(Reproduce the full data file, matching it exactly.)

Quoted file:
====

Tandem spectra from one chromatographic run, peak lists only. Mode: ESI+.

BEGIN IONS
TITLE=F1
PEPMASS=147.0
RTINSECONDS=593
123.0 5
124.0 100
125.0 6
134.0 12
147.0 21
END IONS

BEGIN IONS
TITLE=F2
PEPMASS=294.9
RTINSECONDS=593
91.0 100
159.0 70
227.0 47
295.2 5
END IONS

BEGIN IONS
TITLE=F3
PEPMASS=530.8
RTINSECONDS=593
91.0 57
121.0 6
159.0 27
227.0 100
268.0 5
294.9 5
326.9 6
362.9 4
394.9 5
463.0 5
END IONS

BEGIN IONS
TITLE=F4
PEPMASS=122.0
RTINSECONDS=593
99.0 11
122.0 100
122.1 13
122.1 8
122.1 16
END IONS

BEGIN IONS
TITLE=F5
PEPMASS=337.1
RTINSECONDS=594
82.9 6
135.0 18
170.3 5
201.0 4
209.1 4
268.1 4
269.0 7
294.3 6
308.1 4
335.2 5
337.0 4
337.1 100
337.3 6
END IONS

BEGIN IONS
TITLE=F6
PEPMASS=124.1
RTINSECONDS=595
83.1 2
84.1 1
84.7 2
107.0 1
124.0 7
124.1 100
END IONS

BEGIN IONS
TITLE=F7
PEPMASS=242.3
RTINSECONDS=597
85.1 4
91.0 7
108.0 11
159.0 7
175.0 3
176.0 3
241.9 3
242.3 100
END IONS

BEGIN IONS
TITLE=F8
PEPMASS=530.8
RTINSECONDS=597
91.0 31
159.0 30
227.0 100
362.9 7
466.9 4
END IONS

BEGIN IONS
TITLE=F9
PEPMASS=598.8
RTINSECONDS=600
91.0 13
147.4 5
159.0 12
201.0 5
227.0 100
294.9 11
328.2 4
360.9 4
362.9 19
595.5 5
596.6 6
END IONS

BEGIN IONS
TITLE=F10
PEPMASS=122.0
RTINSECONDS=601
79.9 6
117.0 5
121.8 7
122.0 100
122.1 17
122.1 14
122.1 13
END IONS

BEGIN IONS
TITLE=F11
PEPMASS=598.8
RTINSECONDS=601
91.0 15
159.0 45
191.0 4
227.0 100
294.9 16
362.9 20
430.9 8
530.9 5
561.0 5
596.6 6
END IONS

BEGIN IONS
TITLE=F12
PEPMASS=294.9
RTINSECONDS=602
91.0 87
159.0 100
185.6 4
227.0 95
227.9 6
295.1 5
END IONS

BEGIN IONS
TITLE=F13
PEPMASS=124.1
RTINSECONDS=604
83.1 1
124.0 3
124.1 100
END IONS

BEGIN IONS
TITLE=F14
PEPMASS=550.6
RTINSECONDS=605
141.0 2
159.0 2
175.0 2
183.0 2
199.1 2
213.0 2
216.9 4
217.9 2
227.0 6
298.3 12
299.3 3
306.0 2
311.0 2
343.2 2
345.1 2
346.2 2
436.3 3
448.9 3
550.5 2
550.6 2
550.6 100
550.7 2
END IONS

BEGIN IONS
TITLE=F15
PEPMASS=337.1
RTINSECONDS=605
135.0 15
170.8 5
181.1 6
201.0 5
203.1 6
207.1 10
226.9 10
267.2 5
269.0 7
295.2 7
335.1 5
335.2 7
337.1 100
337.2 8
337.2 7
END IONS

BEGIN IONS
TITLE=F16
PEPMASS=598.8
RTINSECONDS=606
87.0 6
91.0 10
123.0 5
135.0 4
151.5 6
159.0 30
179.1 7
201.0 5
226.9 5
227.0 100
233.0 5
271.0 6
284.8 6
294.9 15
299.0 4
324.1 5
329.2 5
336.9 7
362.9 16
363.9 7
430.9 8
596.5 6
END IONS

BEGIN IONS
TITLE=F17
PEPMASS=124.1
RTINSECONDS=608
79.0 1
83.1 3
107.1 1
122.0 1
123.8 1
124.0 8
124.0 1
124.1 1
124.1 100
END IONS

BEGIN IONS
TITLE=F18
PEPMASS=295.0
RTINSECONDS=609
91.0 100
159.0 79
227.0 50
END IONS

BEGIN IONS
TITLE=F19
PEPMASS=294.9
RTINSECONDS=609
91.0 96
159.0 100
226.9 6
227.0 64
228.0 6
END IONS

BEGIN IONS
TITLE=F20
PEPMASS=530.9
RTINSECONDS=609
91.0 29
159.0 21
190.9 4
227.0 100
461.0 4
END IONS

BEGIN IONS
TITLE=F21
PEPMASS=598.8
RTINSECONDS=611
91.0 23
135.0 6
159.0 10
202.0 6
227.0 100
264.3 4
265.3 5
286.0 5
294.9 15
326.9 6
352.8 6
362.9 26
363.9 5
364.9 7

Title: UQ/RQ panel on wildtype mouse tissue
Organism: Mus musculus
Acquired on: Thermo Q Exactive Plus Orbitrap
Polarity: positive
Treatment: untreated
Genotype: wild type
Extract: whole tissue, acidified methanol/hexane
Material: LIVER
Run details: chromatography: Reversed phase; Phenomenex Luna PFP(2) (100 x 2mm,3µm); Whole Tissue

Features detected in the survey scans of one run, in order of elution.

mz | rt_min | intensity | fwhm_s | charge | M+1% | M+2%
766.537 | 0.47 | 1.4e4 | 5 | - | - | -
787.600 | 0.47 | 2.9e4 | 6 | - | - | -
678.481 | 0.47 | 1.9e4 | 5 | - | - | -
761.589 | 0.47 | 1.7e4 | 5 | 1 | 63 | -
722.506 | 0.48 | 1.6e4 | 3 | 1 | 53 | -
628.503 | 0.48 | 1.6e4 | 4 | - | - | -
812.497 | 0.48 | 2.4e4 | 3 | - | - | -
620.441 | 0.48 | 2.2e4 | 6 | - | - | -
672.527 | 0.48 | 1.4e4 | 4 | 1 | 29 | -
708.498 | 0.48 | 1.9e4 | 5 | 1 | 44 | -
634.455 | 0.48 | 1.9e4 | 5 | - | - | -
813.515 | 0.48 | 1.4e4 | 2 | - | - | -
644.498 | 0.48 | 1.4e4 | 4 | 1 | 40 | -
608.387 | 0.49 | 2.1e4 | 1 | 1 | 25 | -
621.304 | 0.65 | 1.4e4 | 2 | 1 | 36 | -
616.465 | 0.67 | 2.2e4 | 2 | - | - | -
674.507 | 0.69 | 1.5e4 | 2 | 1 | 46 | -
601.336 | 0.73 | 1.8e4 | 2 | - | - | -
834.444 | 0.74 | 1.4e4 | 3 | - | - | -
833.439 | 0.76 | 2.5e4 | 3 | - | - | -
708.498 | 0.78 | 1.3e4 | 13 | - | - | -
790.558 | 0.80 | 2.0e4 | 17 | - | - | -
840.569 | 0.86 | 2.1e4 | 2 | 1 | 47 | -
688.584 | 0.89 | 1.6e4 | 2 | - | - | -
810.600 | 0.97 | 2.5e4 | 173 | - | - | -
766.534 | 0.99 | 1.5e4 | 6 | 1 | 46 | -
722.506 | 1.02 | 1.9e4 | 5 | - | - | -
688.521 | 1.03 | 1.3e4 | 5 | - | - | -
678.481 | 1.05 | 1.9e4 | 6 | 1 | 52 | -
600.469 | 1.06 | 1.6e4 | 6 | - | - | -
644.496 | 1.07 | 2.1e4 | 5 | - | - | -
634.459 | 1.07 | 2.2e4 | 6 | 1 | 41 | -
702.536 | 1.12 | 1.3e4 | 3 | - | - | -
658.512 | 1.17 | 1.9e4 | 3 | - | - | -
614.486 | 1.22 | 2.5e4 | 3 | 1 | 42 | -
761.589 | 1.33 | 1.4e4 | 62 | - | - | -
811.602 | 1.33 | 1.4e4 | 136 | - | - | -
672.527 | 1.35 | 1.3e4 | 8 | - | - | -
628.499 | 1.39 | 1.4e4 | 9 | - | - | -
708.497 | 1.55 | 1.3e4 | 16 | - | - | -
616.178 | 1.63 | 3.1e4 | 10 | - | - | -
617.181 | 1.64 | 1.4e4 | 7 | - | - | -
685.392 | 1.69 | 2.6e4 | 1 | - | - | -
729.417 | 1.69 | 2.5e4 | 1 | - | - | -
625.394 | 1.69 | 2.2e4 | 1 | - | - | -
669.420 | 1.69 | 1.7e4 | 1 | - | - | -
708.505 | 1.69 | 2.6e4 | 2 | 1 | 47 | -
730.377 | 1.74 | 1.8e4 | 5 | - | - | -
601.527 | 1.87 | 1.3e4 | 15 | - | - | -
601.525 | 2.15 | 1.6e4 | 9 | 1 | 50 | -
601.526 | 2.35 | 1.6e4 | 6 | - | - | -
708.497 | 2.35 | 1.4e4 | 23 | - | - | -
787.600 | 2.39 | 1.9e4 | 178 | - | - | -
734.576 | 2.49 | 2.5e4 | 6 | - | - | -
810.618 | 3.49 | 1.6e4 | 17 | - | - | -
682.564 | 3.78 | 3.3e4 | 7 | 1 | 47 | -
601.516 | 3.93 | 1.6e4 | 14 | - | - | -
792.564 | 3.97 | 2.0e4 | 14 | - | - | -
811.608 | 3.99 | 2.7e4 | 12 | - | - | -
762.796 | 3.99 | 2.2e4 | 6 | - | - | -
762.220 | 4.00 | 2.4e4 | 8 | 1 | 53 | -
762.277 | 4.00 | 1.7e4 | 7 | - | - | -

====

Tandem spectra from one chromatographic run, peak lists only. Mode: ESI+.

BEGIN IONS
TITLE=F1
PEPMASS=147.0
RTINSECONDS=593
123.0 5
124.0 100
125.0 6
134.0 12
147.0 21
END IONS

BEGIN IONS
TITLE=F2
PEPMASS=294.9
RTINSECONDS=593
91.0 100
159.0 70
227.0 47
295.2 5
END IONS

BEGIN IONS
TITLE=F3
PEPMASS=530.8
RTINSECONDS=593
91.0 57
121.0 6
159.0 27
227.0 100
268.0 5
294.9 5
326.9 6
362.9 4
394.9 5
463.0 5
END IONS

BEGIN IONS
TITLE=F4
PEPMASS=122.0
RTINSECONDS=593
99.0 11
122.0 100
122.1 13
122.1 8
122.1 16
END IONS

BEGIN IONS
TITLE=F5
PEPMASS=337.1
RTINSECONDS=594
82.9 6
135.0 18
170.3 5
201.0 4
209.1 4
268.1 4
269.0 7
294.3 6
308.1 4
335.2 5
337.0 4
337.1 100
337.3 6
END IONS

BEGIN IONS
TITLE=F6
PEPMASS=124.1
RTINSECONDS=595
83.1 2
84.1 1
84.7 2
107.0 1
124.0 7
124.1 100
END IONS

BEGIN IONS
TITLE=F7
PEPMASS=242.3
RTINSECONDS=597
85.1 4
91.0 7
108.0 11
159.0 7
175.0 3
176.0 3
241.9 3
242.3 100
END IONS

BEGIN IONS
TITLE=F8
PEPMASS=530.8
RTINSECONDS=597
91.0 31
159.0 30
227.0 100
362.9 7
466.9 4
END IONS

BEGIN IONS
TITLE=F9
PEPMASS=598.8
RTINSECONDS=600
91.0 13
147.4 5
159.0 12
201.0 5
227.0 100
294.9 11
328.2 4
360.9 4
362.9 19
595.5 5
596.6 6
END IONS

BEGIN IONS
TITLE=F10
PEPMASS=122.0
RTINSECONDS=601
79.9 6
117.0 5
121.8 7
122.0 100
122.1 17
122.1 14
122.1 13
END IONS

BEGIN IONS
TITLE=F11
PEPMASS=598.8
RTINSECONDS=601
91.0 15
159.0 45
191.0 4
227.0 100
294.9 16
362.9 20
430.9 8
530.9 5
561.0 5
596.6 6
END IONS

BEGIN IONS
TITLE=F12
PEPMASS=294.9
RTINSECONDS=602
91.0 87
159.0 100
185.6 4
227.0 95
227.9 6
295.1 5
END IONS

BEGIN IONS
TITLE=F13
PEPMASS=124.1
RTINSECONDS=604
83.1 1
124.0 3
124.1 100
END IONS

BEGIN IONS
TITLE=F14
PEPMASS=550.6
RTINSECONDS=605
141.0 2
159.0 2
175.0 2
183.0 2
199.1 2
213.0 2
216.9 4
217.9 2
227.0 6
298.3 12
299.3 3
306.0 2
311.0 2
343.2 2
345.1 2
346.2 2
436.3 3
448.9 3
550.5 2
550.6 2
550.6 100
550.7 2
END IONS

BEGIN IONS
TITLE=F15
PEPMASS=337.1
RTINSECONDS=605
135.0 15
170.8 5
181.1 6
201.0 5
203.1 6
207.1 10
226.9 10
267.2 5
269.0 7
295.2 7
335.1 5
335.2 7
337.1 100
337.2 8
337.2 7
END IONS

BEGIN IONS
TITLE=F16
PEPMASS=598.8
RTINSECONDS=606
87.0 6
91.0 10
123.0 5
135.0 4
151.5 6
159.0 30
179.1 7
201.0 5
226.9 5
227.0 100
233.0 5
271.0 6
284.8 6
294.9 15
299.0 4
324.1 5
329.2 5
336.9 7
362.9 16
363.9 7
430.9 8
596.5 6
END IONS

BEGIN IONS
TITLE=F17
PEPMASS=124.1
RTINSECONDS=608
79.0 1
83.1 3
107.1 1
122.0 1
123.8 1
124.0 8
124.0 1
124.1 1
124.1 100
END IONS

BEGIN IONS
TITLE=F18
PEPMASS=295.0
RTINSECONDS=609
91.0 100
159.0 79
227.0 50
END IONS

BEGIN IONS
TITLE=F19
PEPMASS=294.9
RTINSECONDS=609
91.0 96
159.0 100
226.9 6
227.0 64
228.0 6
END IONS

BEGIN IONS
TITLE=F20
PEPMASS=530.9
RTINSECONDS=609
91.0 29
159.0 21
190.9 4
227.0 100
461.0 4
END IONS

BEGIN IONS
TITLE=F21
PEPMASS=598.8
RTINSECONDS=611
91.0 23
135.0 6
159.0 10
202.0 6
227.0 100
264.3 4
265.3 5
286.0 5
294.9 15
326.9 6
352.8 6
362.9 26
363.9 5
364.9 7

Title: UQ/RQ panel on wildtype mouse tissue
Organism: Mus musculus
Acquired on: Thermo Q Exactive Plus Orbitrap
Polarity: positive
Treatment: untreated
Genotype: wild type
Extract: whole tissue, acidified methanol/hexane
Material: LIVER
Run details: chromatography: Reversed phase; Phenomenex Luna PFP(2) (100 x 2mm,3µm); Whole Tissue

Features detected in the survey scans of one run, in order of elution.

mz | rt_min | intensity | fwhm_s | charge | M+1% | M+2%
766.537 | 0.47 | 1.4e4 | 5 | - | - | -
787.600 | 0.47 | 2.9e4 | 6 | - | - | -
678.481 | 0.47 | 1.9e4 | 5 | - | - | -
761.589 | 0.47 | 1.7e4 | 5 | 1 | 63 | -
722.506 | 0.48 | 1.6e4 | 3 | 1 | 53 | -
628.503 | 0.48 | 1.6e4 | 4 | - | - | -
812.497 | 0.48 | 2.4e4 | 3 | - | - | -
620.441 | 0.48 | 2.2e4 | 6 | - | - | -
672.527 | 0.48 | 1.4e4 | 4 | 1 | 29 | -
708.498 | 0.48 | 1.9e4 | 5 | 1 | 44 | -
634.455 | 0.48 | 1.9e4 | 5 | - | - | -
813.515 | 0.48 | 1.4e4 | 2 | - | - | -
644.498 | 0.48 | 1.4e4 | 4 | 1 | 40 | -
608.387 | 0.49 | 2.1e4 | 1 | 1 | 25 | -
621.304 | 0.65 | 1.4e4 | 2 | 1 | 36 | -
616.465 | 0.67 | 2.2e4 | 2 | - | - | -
674.507 | 0.69 | 1.5e4 | 2 | 1 | 46 | -
601.336 | 0.73 | 1.8e4 | 2 | - | - | -
834.444 | 0.74 | 1.4e4 | 3 | - | - | -
833.439 | 0.76 | 2.5e4 | 3 | - | - | -
708.498 | 0.78 | 1.3e4 | 13 | - | - | -
790.558 | 0.80 | 2.0e4 | 17 | - | - | -
840.569 | 0.86 | 2.1e4 | 2 | 1 | 47 | -
688.584 | 0.89 | 1.6e4 | 2 | - | - | -
810.600 | 0.97 | 2.5e4 | 173 | - | - | -
766.534 | 0.99 | 1.5e4 | 6 | 1 | 46 | -
722.506 | 1.02 | 1.9e4 | 5 | - | - | -
688.521 | 1.03 | 1.3e4 | 5 | - | - | -
678.481 | 1.05 | 1.9e4 | 6 | 1 | 52 | -
600.469 | 1.06 | 1.6e4 | 6 | - | - | -
644.496 | 1.07 | 2.1e4 | 5 | - | - | -
634.459 | 1.07 | 2.2e4 | 6 | 1 | 41 | -
702.536 | 1.12 | 1.3e4 | 3 | - | - | -
658.512 | 1.17 | 1.9e4 | 3 | - | - | -
614.486 | 1.22 | 2.5e4 | 3 | 1 | 42 | -
761.589 | 1.33 | 1.4e4 | 62 | - | - | -
811.602 | 1.33 | 1.4e4 | 136 | - | - | -
672.527 | 1.35 | 1.3e4 | 8 | - | - | -
628.499 | 1.39 | 1.4e4 | 9 | - | - | -
708.497 | 1.55 | 1.3e4 | 16 | - | - | -
616.178 | 1.63 | 3.1e4 | 10 | - | - | -
617.181 | 1.64 | 1.4e4 | 7 | - | - | -
685.392 | 1.69 | 2.6e4 | 1 | - | - | -
729.417 | 1.69 | 2.5e4 | 1 | - | - | -
625.394 | 1.69 | 2.2e4 | 1 | - | - | -
669.420 | 1.69 | 1.7e4 | 1 | - | - | -
708.505 | 1.69 | 2.6e4 | 2 | 1 | 47 | -
730.377 | 1.74 | 1.8e4 | 5 | - | - | -
601.527 | 1.87 | 1.3e4 | 15 | - | - | -
601.525 | 2.15 | 1.6e4 | 9 | 1 | 50 | -
601.526 | 2.35 | 1.6e4 | 6 | - | - | -
708.497 | 2.35 | 1.4e4 | 23 | - | - | -
787.600 | 2.39 | 1.9e4 | 178 | - | - | -
734.576 | 2.49 | 2.5e4 | 6 | - | - | -
810.618 | 3.49 | 1.6e4 | 17 | - | - | -
682.564 | 3.78 | 3.3e4 | 7 | 1 | 47 | -
601.516 | 3.93 | 1.6e4 | 14 | - | - | -
792.564 | 3.97 | 2.0e4 | 14 | - | - | -
811.608 | 3.99 | 2.7e4 | 12 | - | - | -
762.796 | 3.99 | 2.2e4 | 6 | - | - | -
762.220 | 4.00 | 2.4e4 | 8 | 1 | 53 | -
762.277 | 4.00 | 1.7e4 | 7 | - | - | -